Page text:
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The journey of production tools in cold working, hot working, and injection molding from rapid tooling to additive manufacturing (AM) by laser-based powder bed fusion (L-PBF) is described. The current machines and their configurations, tool steel powder materials and their properties, and the L-PBF process parameters for these materials are specified. Examples of production tools designed for and made by L-PBF are described. Efficient design, i.e., high tooling efficiency and performance in operation, should be the primary target in tool design. Topology and lattice structure optimization provide additional benefits. Using efficient design, L-PBF exhibits the greatest potential for tooling in hot working and injection molding. L-PBF yields high tooling costs, but competitive total costs in hot working and injection molding. Larger object sizes that can be made by L-PBF, a larger number of powder metals that are designed for different tooling applications, lower feedstock and L-PBF processing costs, further L-PBF productivity improvement, improved surface roughness through L-PBF, and secured quality are some of the targets for the research and development in the future. A system view, e.g., plants with a high degree of automation and eventually with cyber-physically controlled smart L-PBF inclusive manufacturing systems, is also of great significance.
... Therefore, a significant portion of current AM research is focussed on investigating these different aspects of precision, namely the repeatability, predictability, and robustness of the process. Various approaches have been employed for this purpose, including investigating the design for precision AM using topology optimization [11], computational modeling of the L-PBF process [12], and statistical process optimization studies [13]. These methods are also complemented by studies on improving methods for the finishing of parts [14], as well as for metrology [15]. ...
... In particular, Sinico et al. compared two topology optimization (TO) techniques-one based on commercial software and another based on an in-house developed TO method that also compensates for localized overheating caused during part manufacturing. This work discusses the precision benefits that are achieved when manufacturing constraints are included within topology optimization, rather than just purely geometric constraints [11]. Bayat et al. developed a multi-physic numerical model of the L-PBF process, which was then used to track the formation of porosities that cause imprecision while printing. ...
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The rise in popularity of Additive Manufacturing technologies and their increased adoption for manufacturing have created a requirement for their fast development and maturity. However, there is still room for improvement when compared with conventional manufacturing in terms of the predictability, quality, and robustness. Statistical analysis has proven to be an excellent tool for developing process knowledge and optimizing different processes efficiently and effectively. This paper uses a novel method for printing overhanging features in Ti-6Al-4V metal parts, by varying process parameters only within the down-facing area, and establishes a methodology for predicting dimensional errors in flat 45° down-facing surfaces. Using the process parameters laser power, scan speed, scan spacing, scan pattern, and layer thickness, a quadratic regression equation is developed and tested. An Analysis of variance (ANOVA) analysis concluded that, within the down-facing area, the laser power is the most significant process parameter, followed by the layer thickness and scan speed. Comparatively, the scanning pattern is determined to be insignificant, which is explained by the small down-facing area where the various scanning patterns play no role. This paper also discusses the interaction effects between parameters. Some thoughts on the next steps to be taken for further validation are discussed.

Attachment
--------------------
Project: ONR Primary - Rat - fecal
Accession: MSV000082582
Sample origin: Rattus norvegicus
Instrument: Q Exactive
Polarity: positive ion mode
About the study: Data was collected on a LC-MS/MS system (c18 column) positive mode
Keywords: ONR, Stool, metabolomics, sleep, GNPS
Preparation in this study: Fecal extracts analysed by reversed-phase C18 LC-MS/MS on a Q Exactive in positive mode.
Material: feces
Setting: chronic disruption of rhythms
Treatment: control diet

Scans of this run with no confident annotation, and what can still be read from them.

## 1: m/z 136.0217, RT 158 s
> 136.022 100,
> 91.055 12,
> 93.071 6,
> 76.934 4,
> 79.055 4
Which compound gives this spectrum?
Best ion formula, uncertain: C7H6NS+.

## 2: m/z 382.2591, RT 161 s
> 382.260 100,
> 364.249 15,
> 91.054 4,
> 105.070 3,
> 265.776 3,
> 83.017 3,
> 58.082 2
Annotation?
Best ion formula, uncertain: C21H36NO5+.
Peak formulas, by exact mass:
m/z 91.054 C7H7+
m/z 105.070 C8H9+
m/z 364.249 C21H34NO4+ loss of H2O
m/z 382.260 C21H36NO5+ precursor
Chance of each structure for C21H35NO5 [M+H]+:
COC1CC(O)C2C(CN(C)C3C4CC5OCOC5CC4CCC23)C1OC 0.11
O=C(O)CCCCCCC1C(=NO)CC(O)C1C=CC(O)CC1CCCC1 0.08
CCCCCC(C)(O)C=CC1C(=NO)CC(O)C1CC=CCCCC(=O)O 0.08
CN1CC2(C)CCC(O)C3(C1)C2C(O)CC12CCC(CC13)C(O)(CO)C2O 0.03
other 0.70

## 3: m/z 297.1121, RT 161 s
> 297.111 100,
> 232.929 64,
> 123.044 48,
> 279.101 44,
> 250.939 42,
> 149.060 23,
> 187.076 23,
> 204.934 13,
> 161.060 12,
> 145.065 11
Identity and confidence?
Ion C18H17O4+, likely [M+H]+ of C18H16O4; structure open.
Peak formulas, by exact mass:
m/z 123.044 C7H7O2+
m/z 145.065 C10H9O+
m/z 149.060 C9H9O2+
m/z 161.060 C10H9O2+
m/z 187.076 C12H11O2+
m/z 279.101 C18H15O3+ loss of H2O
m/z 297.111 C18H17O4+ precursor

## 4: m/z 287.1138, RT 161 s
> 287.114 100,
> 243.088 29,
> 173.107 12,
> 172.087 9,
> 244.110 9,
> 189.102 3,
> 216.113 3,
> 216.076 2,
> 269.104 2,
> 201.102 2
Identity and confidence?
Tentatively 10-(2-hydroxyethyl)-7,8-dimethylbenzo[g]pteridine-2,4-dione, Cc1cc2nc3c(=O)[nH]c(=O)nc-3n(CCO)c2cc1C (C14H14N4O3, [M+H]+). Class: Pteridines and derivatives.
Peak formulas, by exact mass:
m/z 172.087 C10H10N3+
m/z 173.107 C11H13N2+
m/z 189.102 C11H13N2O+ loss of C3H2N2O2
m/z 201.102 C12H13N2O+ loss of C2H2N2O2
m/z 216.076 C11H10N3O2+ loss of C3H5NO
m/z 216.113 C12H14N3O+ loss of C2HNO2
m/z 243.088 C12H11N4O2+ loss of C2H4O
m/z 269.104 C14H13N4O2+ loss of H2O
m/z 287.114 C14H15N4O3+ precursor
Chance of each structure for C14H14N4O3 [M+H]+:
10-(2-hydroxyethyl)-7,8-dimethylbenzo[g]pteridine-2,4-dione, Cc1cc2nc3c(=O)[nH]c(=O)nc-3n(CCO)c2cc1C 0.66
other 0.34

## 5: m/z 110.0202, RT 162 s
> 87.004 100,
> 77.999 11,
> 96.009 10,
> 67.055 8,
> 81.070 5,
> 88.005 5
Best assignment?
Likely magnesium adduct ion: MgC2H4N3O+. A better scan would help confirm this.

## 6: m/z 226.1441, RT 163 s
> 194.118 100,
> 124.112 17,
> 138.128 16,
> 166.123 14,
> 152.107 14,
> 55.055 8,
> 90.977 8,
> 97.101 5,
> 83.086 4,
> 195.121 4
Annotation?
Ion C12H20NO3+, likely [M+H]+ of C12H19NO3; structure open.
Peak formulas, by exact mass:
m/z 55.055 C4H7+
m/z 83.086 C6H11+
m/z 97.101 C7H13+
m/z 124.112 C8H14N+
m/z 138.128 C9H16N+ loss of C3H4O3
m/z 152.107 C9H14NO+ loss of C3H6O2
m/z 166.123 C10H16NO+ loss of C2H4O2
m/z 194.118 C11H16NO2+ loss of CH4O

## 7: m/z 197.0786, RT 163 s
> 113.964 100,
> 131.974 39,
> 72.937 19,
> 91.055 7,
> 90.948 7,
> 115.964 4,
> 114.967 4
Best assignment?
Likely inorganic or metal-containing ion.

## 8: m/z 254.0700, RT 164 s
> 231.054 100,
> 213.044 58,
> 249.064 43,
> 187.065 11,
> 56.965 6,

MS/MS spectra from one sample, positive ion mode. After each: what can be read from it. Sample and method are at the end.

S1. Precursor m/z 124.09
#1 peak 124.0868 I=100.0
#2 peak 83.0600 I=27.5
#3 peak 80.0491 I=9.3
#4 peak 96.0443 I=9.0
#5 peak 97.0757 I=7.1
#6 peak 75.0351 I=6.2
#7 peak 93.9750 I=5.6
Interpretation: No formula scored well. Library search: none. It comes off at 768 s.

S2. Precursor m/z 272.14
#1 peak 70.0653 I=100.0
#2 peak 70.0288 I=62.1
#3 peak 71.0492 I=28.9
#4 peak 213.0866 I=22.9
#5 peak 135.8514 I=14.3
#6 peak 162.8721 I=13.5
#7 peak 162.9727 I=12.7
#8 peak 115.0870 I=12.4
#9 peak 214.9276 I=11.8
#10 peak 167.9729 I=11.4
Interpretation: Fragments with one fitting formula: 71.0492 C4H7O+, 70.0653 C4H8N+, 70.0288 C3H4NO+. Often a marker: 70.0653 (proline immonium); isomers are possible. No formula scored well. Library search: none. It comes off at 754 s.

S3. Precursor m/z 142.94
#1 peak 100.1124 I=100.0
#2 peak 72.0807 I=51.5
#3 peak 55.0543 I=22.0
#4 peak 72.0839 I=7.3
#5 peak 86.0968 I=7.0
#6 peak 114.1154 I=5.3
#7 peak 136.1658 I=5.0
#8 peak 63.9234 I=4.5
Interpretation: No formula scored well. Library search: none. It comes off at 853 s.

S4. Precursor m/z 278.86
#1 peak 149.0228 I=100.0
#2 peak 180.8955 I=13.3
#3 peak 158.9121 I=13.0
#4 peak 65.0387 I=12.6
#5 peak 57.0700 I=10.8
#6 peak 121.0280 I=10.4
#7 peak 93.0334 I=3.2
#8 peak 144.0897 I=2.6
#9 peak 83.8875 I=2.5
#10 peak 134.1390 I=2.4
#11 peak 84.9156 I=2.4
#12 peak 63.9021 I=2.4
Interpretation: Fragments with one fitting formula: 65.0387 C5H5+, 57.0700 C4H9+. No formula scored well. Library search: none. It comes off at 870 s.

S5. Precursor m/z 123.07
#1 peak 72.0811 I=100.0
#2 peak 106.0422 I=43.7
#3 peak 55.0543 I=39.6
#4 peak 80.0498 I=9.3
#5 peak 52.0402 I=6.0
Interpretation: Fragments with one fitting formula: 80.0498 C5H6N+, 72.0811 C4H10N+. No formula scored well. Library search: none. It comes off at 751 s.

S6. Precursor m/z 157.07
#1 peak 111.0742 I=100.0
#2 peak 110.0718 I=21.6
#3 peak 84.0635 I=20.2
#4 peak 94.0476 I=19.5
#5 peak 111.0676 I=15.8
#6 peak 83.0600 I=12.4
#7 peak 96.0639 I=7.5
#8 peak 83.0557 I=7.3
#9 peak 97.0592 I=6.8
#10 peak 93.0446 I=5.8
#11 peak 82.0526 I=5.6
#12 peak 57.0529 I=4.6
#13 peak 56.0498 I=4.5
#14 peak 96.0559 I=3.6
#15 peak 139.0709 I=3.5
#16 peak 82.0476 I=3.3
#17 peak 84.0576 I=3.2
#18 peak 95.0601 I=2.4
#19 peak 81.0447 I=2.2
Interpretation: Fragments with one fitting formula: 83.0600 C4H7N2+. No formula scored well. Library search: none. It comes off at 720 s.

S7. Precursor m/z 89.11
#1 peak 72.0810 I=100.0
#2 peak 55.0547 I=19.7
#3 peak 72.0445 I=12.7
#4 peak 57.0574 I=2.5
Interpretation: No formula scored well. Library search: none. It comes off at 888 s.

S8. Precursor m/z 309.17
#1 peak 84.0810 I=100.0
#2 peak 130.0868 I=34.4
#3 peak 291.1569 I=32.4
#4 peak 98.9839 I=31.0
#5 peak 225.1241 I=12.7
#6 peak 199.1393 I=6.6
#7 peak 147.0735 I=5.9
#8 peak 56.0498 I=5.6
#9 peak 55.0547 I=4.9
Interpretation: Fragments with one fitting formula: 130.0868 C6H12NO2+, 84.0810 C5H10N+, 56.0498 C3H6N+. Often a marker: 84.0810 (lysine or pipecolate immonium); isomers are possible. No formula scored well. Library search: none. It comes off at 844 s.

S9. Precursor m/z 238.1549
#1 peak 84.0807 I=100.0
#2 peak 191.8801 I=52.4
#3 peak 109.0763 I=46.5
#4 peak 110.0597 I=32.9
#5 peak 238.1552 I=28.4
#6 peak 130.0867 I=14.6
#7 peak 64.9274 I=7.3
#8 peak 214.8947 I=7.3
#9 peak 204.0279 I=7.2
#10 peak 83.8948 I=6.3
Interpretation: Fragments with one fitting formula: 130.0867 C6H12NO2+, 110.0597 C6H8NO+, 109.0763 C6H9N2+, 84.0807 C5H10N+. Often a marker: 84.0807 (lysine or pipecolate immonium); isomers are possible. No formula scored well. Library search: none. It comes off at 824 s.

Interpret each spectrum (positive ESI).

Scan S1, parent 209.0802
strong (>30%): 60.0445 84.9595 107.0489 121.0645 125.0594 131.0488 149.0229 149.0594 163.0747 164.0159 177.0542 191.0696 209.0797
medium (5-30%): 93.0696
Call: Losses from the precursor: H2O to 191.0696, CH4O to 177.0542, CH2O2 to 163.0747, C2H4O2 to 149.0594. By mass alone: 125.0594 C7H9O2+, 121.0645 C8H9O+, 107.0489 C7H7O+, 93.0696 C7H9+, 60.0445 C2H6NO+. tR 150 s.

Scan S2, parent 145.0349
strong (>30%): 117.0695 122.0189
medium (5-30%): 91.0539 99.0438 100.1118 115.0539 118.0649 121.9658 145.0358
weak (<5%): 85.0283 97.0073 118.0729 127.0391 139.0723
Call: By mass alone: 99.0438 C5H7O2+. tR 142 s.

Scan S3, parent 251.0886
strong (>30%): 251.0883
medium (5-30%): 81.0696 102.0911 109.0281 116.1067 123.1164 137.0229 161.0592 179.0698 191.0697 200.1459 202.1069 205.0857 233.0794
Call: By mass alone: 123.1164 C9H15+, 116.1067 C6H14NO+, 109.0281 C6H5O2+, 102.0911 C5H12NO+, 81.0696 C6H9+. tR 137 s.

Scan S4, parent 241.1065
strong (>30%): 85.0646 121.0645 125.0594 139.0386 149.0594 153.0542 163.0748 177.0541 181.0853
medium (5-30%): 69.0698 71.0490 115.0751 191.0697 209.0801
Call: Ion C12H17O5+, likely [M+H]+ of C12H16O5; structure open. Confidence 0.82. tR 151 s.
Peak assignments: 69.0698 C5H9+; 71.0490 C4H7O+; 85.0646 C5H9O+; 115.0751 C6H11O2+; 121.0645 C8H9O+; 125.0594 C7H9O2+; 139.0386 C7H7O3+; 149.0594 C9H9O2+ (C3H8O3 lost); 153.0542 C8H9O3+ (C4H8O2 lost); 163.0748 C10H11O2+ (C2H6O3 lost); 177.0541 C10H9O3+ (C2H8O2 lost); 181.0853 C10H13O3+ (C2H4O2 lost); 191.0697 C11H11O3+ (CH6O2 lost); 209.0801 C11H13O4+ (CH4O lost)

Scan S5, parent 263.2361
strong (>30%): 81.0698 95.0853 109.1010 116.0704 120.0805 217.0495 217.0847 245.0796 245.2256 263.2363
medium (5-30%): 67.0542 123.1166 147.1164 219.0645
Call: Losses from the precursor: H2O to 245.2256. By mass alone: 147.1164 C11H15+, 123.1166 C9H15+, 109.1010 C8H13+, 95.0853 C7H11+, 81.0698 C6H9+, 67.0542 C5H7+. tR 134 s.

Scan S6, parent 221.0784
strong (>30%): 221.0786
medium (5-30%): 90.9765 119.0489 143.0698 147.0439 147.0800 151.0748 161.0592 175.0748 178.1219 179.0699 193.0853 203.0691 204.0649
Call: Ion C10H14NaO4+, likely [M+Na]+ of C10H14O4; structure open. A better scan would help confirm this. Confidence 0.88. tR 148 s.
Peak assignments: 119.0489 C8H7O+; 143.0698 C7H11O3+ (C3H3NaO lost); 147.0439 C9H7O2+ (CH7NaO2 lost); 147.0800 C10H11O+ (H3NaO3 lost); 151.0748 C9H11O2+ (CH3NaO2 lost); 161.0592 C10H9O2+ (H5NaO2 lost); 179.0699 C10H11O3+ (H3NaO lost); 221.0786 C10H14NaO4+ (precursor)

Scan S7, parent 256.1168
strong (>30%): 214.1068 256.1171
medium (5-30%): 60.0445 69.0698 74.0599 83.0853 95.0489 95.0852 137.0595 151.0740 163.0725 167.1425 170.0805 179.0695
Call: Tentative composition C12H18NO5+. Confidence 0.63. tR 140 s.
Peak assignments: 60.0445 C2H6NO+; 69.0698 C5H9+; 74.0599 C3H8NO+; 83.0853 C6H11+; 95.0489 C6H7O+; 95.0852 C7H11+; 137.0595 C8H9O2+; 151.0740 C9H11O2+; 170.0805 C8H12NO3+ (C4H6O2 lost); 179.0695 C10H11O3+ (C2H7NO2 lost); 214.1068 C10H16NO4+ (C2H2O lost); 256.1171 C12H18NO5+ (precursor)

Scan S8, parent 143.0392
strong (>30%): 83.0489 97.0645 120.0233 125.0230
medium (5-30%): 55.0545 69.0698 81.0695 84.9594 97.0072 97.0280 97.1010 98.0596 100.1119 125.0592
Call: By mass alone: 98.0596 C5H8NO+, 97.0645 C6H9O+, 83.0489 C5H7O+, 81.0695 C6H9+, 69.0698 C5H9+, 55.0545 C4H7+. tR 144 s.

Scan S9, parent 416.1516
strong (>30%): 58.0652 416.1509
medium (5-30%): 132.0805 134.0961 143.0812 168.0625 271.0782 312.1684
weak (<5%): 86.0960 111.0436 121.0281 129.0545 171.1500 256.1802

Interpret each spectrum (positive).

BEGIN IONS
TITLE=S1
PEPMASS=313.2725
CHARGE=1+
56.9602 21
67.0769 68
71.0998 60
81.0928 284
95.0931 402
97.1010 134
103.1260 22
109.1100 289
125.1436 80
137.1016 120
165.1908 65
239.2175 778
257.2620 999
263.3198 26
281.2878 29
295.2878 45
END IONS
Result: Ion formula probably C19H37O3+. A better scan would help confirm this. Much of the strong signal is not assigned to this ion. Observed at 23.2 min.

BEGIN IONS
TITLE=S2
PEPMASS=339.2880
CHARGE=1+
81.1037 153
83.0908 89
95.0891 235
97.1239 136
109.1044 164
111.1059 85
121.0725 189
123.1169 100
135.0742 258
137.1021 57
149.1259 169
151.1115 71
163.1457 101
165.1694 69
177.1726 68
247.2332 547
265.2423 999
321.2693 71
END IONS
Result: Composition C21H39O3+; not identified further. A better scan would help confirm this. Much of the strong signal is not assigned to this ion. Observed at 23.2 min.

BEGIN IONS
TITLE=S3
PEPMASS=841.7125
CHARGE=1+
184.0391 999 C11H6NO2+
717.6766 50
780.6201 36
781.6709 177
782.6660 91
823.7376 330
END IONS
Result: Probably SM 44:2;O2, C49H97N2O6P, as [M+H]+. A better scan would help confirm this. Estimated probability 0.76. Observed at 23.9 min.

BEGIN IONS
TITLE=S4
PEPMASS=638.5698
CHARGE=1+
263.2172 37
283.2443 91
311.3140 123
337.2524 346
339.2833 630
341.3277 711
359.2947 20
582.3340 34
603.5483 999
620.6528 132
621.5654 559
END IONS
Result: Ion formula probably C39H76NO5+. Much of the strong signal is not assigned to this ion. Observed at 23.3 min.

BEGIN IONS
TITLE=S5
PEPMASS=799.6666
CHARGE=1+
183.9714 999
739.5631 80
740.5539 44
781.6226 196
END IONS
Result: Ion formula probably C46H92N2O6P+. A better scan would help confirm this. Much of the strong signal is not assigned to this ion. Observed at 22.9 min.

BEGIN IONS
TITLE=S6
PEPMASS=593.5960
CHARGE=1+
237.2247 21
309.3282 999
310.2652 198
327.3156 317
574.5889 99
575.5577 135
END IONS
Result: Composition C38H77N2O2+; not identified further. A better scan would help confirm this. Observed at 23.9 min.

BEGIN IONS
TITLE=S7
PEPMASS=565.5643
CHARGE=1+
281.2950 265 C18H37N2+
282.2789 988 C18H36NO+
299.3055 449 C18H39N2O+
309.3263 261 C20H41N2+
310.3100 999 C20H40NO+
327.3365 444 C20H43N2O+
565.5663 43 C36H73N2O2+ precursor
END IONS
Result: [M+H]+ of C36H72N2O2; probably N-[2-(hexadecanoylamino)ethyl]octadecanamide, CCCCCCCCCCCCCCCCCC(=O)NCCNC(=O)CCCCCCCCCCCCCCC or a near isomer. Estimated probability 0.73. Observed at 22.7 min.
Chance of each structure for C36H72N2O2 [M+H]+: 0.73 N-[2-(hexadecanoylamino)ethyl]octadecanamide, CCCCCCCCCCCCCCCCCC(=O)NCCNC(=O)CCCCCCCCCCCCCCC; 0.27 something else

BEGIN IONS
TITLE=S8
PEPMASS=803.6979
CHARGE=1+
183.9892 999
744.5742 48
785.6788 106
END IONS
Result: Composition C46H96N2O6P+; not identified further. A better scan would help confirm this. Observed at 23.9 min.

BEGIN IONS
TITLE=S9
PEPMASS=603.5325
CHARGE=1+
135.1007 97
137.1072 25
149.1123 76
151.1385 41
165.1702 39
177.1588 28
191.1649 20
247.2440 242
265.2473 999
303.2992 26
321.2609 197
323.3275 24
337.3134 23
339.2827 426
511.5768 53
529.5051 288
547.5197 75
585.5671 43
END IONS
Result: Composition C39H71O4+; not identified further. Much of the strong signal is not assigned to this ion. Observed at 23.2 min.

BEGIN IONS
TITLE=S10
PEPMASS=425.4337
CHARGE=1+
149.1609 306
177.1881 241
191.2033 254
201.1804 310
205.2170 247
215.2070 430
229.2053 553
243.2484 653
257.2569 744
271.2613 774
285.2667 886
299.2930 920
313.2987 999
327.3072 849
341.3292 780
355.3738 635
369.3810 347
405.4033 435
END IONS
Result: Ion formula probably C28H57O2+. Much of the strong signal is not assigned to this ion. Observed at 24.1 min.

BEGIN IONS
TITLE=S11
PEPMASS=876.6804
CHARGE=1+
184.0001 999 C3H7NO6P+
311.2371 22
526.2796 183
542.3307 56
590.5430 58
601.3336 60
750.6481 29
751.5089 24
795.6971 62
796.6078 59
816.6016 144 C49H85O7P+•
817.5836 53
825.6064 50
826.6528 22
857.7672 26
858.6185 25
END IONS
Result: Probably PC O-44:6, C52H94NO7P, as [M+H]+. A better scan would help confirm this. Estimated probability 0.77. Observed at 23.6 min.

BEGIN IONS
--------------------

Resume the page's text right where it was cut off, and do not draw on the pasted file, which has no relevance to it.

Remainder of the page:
... Lastly, it was shown here that extension of the hotspot constraint to a 3D setting is straightforward. This is also exemplified by Sinico et al. (2019) where the method was applied for TO of an industrial injection mold design. Experimental validation of 3D designs using optical tomography-based in situ monitoring technique is currently under investigation. ...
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A novel constraint to prevent local overheating is presented for use in topology optimization (TO). The very basis for the constraint is the Additive Manufacturing (AM) process physics. AM enables fabrication of highly complex topologically optimized designs. However, local overheating is a major concern especially in metal AM processes leading to part failure, poor surface finish, lack of dimensional precision, and inferior mechanical properties. It should therefore be taken into account at the design optimization stage. However, including a detailed process simulation in the optimization would make the optimization intractable. Hence, a computationally inexpensive thermal process model, recently presented in the literature, is used to detect zones prone to local overheating in a given part geometry. The process model is integrated into density-based TO in combination with a robust formulation, and applied in various numerical test examples. It is found that existing AM-oriented TO methods which rely purely on overhang control do not ensure overheating avoidance. Instead, the proposed physics-based constraint is able to suppress geometric features causing local overheating and delivers optimized results in a computationally efficient manner.
... A comparison between two designs was presented in a paper by Sinico et al. one design created using a commercial software, Siemens NX, and the other using an in-house method developed to integrate an algorithm to address the issue of local overheating during the LPBF process. Promising results were achieved in both cases [128,204]. ...